I’m not sure what the title for this series is in Korean, (it’s 공주의 남자, which Google Translate tells me translates to “Men of a Princess”) but in English it’s The Princess’s Man, and it’s a perfect title on so many levels. “The Princess’s Man” refers to our hero, Kim Seung Yoo, who is the princess’s man in several ways. First he was originally intended to marry Lee Se Ryung, our heroine, who at the start of the drama masquerades as the Crown Princess in an effort to gage the personality of her future husband. Then Seung Yoo becomes the probable Prince Consort for the real princess, Kyung Hye. But he and Se Ryung have already fallen in love, and so far their relationship has been one in which she has lied to him and he has been perfectly honest. Then later on in our story Se Ryung becomes the actual princess because her father usurps the teenage king (and kills him, his own nephew!) and even though she rejects her position as princess, everyone else recognizes her as such. So again, Seung Yoo is the princess’s man.
But what really identifies him as such isn’t the various ways in which he is involved with fake and real princesses, but the specific way in which our heroine, the girl who masqueraded as a princess and became a real one against her will, loves him. Her love for him is constant and unwavering and strong, and it helps sustain her throughout her opposition to her father and Shin Myun. It’s her love for him that really claims him as her man. And his love for her in return solidifies that designation.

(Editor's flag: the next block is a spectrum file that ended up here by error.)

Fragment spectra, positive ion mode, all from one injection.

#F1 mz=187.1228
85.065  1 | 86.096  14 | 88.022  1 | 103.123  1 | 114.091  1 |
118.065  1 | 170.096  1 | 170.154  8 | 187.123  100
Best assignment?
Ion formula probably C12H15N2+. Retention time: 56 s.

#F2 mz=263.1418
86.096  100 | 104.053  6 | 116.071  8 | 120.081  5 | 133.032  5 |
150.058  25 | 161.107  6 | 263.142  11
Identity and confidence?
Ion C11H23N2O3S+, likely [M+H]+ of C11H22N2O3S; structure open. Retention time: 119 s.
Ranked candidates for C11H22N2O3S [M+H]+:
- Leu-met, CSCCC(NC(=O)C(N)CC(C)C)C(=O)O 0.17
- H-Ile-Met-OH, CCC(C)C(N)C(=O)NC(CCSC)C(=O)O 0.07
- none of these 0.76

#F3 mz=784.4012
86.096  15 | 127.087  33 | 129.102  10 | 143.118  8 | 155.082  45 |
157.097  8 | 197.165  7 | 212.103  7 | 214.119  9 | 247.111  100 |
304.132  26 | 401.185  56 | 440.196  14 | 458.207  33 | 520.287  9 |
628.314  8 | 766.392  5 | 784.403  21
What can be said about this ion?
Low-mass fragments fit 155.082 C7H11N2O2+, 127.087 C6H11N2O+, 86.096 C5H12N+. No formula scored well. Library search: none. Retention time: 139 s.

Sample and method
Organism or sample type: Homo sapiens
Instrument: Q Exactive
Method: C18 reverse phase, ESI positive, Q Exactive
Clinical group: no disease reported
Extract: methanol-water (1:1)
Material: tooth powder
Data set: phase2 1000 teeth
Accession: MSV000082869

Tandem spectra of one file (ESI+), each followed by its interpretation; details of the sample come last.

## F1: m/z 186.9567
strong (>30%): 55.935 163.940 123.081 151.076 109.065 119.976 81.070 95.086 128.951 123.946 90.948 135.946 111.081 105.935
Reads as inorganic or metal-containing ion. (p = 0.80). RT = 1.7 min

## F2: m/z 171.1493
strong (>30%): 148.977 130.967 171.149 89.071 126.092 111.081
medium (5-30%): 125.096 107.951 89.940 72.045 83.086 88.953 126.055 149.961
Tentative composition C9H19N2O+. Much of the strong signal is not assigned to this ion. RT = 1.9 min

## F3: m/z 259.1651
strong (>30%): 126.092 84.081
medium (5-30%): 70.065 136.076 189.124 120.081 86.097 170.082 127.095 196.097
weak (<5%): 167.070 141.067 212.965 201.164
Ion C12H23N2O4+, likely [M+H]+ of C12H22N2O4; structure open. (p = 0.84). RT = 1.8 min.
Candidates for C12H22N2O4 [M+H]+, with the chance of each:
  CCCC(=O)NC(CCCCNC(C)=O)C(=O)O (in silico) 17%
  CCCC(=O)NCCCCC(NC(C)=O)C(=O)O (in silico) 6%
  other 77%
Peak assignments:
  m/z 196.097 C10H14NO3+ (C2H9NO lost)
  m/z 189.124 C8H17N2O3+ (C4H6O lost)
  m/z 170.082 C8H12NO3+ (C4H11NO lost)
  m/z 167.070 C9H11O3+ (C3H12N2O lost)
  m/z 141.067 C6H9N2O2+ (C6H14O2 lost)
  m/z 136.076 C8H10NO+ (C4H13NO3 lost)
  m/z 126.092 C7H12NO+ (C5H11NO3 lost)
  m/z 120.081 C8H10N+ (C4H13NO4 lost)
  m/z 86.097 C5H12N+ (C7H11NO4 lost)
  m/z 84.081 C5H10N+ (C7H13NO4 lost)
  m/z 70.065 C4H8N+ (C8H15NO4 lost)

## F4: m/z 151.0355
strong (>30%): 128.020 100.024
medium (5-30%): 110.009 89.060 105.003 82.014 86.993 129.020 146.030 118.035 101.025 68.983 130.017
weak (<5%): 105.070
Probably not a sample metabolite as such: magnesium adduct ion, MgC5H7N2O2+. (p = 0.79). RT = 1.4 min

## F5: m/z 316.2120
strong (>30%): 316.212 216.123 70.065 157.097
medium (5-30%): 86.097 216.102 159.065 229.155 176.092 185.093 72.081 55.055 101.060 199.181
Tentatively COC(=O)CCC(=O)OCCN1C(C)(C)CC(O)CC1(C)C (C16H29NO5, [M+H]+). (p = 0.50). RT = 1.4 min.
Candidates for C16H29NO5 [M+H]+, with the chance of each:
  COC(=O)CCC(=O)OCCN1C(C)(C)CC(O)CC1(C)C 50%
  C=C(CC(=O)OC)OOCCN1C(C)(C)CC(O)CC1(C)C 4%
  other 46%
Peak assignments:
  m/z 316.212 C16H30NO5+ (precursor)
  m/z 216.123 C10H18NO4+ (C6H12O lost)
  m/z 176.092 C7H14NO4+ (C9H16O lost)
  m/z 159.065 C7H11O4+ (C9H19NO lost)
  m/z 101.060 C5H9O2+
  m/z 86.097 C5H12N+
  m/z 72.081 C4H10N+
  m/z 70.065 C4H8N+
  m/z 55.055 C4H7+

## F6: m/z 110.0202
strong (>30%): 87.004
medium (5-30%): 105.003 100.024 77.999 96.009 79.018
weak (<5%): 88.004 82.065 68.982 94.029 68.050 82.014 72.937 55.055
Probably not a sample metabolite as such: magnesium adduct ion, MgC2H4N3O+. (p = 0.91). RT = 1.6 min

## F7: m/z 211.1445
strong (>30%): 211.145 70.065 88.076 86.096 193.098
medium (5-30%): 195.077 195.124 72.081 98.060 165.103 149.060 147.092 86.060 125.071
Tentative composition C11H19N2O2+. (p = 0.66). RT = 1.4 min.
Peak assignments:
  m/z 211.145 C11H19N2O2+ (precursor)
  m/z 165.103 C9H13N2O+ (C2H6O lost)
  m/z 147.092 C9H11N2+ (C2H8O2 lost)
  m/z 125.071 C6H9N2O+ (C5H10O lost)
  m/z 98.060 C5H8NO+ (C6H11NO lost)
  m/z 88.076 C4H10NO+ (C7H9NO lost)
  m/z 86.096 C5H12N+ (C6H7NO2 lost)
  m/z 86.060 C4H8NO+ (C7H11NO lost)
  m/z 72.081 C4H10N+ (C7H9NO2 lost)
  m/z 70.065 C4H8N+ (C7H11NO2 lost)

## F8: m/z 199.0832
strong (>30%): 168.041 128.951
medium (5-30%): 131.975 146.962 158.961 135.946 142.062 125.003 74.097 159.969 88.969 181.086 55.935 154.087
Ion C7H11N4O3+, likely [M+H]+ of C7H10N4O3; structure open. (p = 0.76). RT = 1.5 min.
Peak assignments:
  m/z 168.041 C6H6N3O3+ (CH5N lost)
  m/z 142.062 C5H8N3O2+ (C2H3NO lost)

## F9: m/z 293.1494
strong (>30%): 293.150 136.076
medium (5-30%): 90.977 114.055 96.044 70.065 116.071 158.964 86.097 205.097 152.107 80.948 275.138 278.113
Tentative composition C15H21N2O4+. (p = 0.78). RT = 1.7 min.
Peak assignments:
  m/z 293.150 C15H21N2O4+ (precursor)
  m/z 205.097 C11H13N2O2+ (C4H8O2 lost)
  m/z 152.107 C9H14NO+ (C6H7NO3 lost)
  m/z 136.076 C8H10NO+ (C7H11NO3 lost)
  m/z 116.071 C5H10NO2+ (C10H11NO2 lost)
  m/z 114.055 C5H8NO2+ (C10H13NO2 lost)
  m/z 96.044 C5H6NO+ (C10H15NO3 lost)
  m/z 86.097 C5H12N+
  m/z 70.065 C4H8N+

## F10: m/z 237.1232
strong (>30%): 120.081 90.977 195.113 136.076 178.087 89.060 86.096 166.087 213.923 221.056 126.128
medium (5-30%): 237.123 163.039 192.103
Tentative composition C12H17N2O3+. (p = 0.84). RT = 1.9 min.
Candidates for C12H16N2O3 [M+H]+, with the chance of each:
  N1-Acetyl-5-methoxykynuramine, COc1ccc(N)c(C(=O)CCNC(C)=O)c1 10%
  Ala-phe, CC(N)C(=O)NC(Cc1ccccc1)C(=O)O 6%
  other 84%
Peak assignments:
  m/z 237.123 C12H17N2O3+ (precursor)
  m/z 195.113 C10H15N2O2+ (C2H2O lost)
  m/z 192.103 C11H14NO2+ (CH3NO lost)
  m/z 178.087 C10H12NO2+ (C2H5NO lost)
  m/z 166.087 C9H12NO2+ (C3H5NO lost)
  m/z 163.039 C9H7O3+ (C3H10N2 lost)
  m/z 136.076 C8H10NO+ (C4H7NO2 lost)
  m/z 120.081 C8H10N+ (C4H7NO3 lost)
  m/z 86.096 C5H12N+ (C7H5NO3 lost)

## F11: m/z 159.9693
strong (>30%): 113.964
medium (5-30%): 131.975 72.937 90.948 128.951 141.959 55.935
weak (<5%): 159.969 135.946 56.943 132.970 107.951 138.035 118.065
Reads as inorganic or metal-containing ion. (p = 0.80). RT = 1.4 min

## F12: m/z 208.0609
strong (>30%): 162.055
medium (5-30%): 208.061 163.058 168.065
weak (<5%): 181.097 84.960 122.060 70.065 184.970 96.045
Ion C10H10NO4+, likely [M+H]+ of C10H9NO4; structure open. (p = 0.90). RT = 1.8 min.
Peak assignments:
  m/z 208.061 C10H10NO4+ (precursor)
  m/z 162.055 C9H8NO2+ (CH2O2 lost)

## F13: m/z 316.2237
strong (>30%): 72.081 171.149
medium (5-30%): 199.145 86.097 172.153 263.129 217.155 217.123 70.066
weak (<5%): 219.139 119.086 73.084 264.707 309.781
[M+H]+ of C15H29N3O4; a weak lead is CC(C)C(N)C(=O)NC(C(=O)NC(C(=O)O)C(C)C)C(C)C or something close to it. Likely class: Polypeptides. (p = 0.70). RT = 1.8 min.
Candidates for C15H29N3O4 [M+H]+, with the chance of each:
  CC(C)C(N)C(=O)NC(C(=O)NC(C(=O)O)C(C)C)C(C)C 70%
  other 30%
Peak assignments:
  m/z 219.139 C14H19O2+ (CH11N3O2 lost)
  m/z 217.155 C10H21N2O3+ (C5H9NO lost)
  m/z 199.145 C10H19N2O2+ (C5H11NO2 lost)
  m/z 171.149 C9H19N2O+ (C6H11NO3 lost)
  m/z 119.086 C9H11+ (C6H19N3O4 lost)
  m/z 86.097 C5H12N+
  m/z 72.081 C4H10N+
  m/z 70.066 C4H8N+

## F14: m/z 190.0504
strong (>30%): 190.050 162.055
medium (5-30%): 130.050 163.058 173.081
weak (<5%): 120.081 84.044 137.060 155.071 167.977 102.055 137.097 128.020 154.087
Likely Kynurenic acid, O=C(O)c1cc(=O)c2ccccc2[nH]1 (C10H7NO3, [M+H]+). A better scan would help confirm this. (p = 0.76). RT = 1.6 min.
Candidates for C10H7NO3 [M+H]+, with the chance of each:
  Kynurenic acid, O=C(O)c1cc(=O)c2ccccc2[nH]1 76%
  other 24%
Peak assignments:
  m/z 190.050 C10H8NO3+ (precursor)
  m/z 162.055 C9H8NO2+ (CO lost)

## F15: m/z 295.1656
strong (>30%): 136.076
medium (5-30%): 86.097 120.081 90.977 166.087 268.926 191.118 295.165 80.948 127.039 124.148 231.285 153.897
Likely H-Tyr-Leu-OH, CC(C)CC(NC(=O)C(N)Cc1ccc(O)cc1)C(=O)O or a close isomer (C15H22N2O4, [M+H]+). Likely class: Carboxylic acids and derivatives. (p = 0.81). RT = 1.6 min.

I love the way the narrative confirms this for us, with a title that alludes to Seung Yoo, but actually is dependent on Se Ryung. The show is about the both of them and doesn’t prioritize one over the other and the title signals that to us before we even know anything about the show. In the end it is their love for one another—the thing that begets the title—that triumphs over all their hardships and even over the rather destructive (though romantic and in many ways necessary) path of revenge that Seung Yoo had devoted himself to, and so it is his identity as “her man,” not as the rebel criminal or as his father’s son or as Shin Myun’s enemy, that is the most significant.